When we talk about self confidence. We think of parental prayer praise, but because we're parents parental praise, how does parental praise factor into teaching self confidence? The first thing is what Ohio State says is we do it a little wrong. In that, what we do is, of course, we want our kids to love themselves to death, but we praise too much. And instead it backfires. So the kid becomes more self absorbed, you're better off if you do something, do praise and do acknowledge, but maybe the first step is walk around your house for the next week with a three by five card and figure out what the child legitimately is good at. It probably isn't what you're good at. But what is this kid good at? What do they gravitate towards? What brings them joy? Where is there more tenacity, a little bit more effort involved in whatever it could be woodwork could be knitting, could be reading, it could be music, by the way, all of those are hobbies. Those are fabulous, because we know that they actually help kids decompress. And every kid told me that it was a thriver said, that's what I go to. Now, what do you do? Once you discover the strength, the first thing you may want to start is with earshot praise. And that is instead of praising the kid directly, very often, the child who is so low in self confidence will rip up the art. They don't think they deserve it. Instead, what you do is you tell your parenting partner without the kid knowing they're supposed to be ease dropping, Oh, my gosh, you should see her art. She's absolutely amazing. You would be so thrilled to see your art. But don't let the kid know that she's supposed to be listening to you. Yeah, that's one thing you could begin to do find one little nugget, that's a true nugget and do begin to acknowledge it slowly until the child begins to internalize the praise themselves. Did you remember to tell yourself, you did a great job on that praise the effort of it not the end product, meaning Oh, my gosh, you got the a plus or that? It's just incredible. Did you go out on the good work board? Yesterday, you were here, while the longer you hang in there, you're getting better and better. Because drivers have agency dawn, they realize I got this not Mommy's going to do it for me. And as a result, that control slowly starts to build until this child begins to believe in themselves. So what are some ways to teach self confidence? So you've mentioned one, and that is the overheard compliment that ensues helps a child recognize their self confidence. So what are some other ways that we can teach our children self confidence? ask why. And that is as your child is doing something as why they enjoy it. What is what's the strength in that particular area? That'll help number two, many parents are going oh my gosh, she doesn't have any strengths. They're hidden. And it's difficult. But one thing you could do as a family is just introduced family holidays. That just means out or as a week, that could be this week, we're going to take up knitting half the kids may hate it. One kid may love it. But what you're trying to figure out is what the joy in the child is. Once you discover the joy, maybe great an Hattie is going to come in and do a zoom lesson on knitting. Grandma's going to do a zoom lesson on baking. Uncle Fred is going to do woodworking, maybe that's the way to begin to figure out what does help the child what they seem to enjoy. And then look at their calendar and say, am I carving in time me, maybe there's a club or a Boys and Girls Club, or a YMCA or something that can nurture it. Many of our kids have been social distance for so long. Maybe you can find one like minded parent who has similar aged kids, if your daughter seems to science to like yoga, and that begins to be her strength area, then maybe find another parent with a similar age child and you can do it together. So you're not only building social competence, you're also building the strength competence. It's a slow gradual process of trying to find the nugget of one dad said I listened and listened and listen to my middle school kid. And all he did was talk about wolves. I mean, you start to get worried when your kids talking about wolves. But I decided that I was going to finally take him to the park, a national park and having just talked to a national park ranger. And that was the time I sat there with my mouth open for 45 minutes. I couldn't believe how much my kid knew about wolves. I'd sidetracked at all. I was just undermining my kid's strength. And that was the moment that I realized, stop trying to push him into law. This kid is in the biology and that was my aha moment to figure out I got to start going with my kid is follow his lead. That's the whole secret of it all. Alright, the first character trait was self confidence. The second essential character trait of thrivers is empathy. Why is empathy so important to resilience? It's a superpower. We had no idea how much of a superpower it is. But for instance, every one of these traits identified after looking at longitudinal work of some of the most mind boggling funny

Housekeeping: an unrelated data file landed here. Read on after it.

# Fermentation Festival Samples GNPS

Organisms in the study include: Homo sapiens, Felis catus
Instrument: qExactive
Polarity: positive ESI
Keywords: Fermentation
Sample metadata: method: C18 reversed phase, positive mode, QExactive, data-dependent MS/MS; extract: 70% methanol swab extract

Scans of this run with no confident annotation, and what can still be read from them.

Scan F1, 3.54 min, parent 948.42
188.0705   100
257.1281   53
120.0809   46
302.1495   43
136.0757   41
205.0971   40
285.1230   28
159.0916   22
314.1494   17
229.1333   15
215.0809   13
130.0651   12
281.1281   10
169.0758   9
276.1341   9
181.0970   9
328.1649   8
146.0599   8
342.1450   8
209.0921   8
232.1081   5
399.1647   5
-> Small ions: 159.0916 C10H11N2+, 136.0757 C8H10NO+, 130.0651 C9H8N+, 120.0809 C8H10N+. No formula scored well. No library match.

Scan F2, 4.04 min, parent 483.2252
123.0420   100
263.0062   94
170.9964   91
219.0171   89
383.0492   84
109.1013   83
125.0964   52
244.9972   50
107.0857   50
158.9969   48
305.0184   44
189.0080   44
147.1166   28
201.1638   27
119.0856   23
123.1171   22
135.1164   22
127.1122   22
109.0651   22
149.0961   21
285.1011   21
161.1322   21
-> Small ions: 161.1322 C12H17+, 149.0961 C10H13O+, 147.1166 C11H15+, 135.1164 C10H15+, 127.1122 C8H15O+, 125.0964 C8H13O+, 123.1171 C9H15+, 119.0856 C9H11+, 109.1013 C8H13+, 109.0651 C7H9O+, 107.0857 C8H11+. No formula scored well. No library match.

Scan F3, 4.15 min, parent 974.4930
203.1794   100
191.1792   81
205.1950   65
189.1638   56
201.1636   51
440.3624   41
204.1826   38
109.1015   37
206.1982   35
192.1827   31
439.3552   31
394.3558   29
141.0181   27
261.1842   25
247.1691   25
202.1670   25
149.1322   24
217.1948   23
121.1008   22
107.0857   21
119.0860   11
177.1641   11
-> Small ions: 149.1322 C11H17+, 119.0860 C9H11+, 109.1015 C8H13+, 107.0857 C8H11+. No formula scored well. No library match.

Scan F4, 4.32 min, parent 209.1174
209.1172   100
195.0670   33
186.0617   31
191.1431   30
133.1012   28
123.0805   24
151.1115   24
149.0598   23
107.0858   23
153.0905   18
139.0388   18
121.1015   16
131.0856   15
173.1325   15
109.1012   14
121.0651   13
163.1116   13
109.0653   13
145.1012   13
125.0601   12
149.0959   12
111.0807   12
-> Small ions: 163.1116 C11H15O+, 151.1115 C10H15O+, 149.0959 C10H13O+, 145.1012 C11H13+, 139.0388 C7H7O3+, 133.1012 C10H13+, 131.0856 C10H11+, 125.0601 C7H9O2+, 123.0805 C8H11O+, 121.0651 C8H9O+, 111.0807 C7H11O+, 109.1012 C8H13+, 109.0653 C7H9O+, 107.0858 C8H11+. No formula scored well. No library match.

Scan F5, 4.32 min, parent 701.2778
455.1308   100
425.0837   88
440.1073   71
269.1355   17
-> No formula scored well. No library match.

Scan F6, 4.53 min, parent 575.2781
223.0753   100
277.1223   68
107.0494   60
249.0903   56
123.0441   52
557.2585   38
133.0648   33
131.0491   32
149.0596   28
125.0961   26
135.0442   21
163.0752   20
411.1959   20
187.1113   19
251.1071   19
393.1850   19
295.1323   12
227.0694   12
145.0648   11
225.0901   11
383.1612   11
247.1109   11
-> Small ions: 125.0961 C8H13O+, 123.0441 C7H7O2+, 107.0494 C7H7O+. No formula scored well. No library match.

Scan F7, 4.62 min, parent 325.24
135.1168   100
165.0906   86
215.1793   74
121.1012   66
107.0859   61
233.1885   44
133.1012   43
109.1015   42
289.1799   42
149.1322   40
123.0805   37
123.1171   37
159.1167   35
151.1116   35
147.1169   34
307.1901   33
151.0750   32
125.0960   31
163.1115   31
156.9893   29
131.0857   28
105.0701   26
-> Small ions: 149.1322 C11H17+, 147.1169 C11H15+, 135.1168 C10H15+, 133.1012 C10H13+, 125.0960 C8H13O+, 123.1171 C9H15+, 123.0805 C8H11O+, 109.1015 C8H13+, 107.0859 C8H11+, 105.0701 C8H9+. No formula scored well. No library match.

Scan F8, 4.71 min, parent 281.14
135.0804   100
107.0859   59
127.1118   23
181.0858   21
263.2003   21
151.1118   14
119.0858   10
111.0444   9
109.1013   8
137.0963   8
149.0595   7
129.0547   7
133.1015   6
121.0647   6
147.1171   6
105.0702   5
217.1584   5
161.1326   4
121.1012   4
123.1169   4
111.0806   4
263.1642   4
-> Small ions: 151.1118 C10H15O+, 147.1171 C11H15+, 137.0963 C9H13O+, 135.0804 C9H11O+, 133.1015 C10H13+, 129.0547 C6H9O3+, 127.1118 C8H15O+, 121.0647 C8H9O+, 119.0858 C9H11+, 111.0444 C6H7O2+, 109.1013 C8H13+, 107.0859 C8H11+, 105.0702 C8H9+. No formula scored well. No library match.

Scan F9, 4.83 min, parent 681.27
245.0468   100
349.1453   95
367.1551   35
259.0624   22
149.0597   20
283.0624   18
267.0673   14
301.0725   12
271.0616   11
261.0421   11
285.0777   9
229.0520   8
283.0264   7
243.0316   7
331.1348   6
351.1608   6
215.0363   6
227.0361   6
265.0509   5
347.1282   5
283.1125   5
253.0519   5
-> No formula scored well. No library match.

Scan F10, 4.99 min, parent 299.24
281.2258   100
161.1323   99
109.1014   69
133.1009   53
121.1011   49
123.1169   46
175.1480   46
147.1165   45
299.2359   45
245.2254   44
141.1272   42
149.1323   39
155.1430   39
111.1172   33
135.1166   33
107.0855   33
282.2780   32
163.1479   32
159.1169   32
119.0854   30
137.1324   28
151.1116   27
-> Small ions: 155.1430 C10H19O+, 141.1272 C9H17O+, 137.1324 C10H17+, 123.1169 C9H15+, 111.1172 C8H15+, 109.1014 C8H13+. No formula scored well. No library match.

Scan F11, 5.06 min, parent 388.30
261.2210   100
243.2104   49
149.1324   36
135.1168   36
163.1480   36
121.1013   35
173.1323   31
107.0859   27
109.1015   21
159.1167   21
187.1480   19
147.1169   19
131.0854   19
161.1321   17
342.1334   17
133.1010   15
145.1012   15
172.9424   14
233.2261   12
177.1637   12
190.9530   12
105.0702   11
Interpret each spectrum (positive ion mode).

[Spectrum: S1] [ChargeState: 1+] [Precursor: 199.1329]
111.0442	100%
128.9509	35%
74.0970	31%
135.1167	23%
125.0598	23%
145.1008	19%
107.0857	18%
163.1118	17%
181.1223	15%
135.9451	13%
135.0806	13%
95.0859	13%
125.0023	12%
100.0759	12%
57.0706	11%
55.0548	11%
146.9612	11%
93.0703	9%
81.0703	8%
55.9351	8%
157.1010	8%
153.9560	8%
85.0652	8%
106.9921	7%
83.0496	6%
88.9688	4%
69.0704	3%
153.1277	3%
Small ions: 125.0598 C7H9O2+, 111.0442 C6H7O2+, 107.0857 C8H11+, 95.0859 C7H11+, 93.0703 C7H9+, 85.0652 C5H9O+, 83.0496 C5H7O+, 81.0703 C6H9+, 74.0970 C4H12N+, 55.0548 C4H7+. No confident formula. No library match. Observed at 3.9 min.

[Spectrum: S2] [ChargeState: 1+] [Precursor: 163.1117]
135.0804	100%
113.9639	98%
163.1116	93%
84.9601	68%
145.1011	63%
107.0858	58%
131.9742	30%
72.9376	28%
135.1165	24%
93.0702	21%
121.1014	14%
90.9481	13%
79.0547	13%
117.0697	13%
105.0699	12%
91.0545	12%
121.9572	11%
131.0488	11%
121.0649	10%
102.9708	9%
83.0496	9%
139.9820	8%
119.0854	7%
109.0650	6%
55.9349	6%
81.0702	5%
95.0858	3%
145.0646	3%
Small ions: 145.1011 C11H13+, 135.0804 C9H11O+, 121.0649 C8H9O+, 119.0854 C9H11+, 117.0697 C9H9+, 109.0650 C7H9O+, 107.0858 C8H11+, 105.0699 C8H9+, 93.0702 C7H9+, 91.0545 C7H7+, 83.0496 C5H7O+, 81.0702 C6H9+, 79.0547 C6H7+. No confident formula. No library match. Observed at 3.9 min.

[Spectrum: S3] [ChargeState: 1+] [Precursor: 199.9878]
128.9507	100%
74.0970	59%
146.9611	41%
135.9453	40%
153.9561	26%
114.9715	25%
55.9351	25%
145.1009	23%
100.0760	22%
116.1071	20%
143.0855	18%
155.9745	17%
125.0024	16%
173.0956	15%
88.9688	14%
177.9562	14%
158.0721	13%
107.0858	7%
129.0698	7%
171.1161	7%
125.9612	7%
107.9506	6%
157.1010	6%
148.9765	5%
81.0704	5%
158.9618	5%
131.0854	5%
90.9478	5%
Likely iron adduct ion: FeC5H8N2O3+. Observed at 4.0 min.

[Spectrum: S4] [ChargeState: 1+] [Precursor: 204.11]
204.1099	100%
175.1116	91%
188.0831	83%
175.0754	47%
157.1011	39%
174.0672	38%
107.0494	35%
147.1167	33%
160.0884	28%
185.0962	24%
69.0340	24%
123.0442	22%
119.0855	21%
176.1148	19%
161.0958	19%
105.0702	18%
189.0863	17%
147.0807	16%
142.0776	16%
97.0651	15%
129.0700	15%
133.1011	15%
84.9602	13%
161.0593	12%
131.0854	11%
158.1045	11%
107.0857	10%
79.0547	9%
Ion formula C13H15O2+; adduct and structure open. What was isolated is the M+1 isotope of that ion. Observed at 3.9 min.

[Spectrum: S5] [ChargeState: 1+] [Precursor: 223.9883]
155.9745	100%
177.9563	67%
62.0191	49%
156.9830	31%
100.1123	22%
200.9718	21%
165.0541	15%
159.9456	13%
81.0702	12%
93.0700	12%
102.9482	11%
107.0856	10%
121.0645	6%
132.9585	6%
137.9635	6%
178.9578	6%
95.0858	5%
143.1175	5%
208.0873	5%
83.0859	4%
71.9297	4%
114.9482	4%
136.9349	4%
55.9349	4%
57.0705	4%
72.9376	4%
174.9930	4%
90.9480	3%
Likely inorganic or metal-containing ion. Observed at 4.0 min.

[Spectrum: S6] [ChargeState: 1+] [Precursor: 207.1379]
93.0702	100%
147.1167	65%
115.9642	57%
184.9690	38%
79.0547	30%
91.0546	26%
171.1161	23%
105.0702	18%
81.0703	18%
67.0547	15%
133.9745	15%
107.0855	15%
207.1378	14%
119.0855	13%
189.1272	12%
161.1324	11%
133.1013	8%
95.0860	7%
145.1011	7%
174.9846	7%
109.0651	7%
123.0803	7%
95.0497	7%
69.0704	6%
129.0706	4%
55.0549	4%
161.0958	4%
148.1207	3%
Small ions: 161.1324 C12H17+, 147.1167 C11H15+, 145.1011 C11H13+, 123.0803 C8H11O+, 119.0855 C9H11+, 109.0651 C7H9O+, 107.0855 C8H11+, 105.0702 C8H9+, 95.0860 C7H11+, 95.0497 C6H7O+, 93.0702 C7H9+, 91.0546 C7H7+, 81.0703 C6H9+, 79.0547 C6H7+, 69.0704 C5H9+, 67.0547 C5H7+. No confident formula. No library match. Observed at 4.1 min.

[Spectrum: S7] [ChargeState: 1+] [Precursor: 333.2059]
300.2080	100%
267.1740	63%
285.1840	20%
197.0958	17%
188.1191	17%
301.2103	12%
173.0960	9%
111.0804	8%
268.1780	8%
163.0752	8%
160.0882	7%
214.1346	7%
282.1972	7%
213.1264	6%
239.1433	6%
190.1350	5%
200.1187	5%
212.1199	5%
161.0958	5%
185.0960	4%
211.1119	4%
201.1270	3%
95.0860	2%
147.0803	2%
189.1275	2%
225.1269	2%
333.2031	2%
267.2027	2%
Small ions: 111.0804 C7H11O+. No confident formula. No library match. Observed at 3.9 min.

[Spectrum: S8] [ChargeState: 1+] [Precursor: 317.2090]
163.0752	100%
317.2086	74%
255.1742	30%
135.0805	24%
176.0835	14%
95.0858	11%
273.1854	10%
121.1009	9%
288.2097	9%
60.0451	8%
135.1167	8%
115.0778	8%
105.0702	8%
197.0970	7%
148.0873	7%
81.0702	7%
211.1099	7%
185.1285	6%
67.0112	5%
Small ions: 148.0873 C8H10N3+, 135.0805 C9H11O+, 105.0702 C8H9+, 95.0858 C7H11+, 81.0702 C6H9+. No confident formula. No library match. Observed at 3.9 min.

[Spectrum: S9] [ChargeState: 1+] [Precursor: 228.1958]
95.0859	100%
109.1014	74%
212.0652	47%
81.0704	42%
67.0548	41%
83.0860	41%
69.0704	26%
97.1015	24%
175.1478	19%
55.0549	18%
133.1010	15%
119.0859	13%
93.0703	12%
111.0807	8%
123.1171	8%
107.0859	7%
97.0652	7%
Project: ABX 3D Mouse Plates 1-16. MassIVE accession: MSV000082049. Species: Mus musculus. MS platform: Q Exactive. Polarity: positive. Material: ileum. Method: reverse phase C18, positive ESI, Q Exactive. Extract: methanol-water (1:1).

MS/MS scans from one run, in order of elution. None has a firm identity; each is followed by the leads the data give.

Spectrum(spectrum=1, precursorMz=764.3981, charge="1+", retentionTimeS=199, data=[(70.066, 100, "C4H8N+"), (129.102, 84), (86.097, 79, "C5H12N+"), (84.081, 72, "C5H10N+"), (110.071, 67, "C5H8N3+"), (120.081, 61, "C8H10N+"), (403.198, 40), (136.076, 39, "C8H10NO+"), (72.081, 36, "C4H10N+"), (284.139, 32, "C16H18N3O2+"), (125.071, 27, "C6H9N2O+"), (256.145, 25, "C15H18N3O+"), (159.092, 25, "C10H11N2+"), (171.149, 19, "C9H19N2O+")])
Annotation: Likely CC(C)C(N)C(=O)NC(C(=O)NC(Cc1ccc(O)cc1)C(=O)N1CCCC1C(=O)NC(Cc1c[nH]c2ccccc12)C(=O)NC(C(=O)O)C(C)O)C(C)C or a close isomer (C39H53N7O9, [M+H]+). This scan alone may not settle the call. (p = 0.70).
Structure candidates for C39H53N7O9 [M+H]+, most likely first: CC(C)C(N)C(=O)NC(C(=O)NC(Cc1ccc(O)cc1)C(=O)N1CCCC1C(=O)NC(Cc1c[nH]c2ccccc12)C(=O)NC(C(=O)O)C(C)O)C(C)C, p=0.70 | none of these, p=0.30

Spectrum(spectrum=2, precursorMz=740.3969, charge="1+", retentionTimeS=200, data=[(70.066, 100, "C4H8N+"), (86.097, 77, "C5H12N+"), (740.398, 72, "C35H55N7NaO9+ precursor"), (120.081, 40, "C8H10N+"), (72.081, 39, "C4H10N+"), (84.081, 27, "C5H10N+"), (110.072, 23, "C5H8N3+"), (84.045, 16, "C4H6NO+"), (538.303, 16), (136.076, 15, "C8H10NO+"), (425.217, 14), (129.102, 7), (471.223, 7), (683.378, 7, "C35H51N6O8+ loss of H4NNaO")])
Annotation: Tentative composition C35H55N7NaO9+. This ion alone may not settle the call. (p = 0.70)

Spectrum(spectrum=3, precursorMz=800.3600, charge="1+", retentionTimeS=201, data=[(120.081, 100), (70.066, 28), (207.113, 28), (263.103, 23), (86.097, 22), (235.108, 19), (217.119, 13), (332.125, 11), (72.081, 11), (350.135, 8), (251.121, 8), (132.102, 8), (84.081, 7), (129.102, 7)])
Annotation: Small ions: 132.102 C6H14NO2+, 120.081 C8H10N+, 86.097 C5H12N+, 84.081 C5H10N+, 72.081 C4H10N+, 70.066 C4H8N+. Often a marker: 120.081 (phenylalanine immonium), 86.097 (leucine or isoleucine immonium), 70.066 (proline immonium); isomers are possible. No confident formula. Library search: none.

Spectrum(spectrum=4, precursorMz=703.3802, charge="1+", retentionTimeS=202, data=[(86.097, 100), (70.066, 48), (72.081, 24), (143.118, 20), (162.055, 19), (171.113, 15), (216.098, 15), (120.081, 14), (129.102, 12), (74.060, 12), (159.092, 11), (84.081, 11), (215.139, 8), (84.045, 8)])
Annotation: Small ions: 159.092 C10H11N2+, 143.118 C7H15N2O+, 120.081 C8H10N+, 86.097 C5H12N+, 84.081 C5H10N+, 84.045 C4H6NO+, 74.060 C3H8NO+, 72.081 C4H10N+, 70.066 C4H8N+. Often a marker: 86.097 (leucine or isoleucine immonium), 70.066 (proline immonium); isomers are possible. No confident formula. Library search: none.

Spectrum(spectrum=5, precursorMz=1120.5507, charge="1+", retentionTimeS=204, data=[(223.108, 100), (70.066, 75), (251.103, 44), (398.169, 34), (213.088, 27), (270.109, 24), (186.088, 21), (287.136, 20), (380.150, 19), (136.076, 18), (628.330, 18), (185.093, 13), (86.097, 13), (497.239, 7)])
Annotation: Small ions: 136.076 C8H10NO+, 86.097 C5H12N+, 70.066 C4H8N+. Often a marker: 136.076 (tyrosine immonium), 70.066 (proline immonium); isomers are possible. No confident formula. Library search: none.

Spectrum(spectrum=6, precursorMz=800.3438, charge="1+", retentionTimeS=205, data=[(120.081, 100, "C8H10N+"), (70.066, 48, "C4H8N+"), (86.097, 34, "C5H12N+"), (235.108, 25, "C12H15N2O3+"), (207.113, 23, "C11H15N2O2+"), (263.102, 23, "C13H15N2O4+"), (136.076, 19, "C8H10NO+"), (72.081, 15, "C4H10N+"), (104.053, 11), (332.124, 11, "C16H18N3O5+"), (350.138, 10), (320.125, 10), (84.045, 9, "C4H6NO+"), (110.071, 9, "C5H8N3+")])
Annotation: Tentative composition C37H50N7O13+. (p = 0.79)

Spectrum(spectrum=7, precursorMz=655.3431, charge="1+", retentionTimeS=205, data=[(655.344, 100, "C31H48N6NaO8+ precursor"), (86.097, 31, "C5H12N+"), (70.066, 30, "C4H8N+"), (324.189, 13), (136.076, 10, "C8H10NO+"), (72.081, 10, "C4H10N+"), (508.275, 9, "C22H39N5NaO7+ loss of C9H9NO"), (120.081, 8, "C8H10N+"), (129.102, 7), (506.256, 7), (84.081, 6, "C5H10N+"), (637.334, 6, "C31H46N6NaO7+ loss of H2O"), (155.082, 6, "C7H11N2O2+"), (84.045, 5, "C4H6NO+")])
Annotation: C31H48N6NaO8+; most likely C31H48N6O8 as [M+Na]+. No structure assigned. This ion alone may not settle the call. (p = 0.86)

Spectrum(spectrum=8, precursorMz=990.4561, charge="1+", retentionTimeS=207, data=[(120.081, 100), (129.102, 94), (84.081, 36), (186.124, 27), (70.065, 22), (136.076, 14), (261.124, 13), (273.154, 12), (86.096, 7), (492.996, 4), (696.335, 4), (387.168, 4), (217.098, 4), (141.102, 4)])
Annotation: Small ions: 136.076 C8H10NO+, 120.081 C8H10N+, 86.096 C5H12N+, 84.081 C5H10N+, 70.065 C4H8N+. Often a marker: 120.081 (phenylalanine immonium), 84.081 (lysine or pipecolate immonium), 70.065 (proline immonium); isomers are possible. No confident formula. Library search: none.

20:00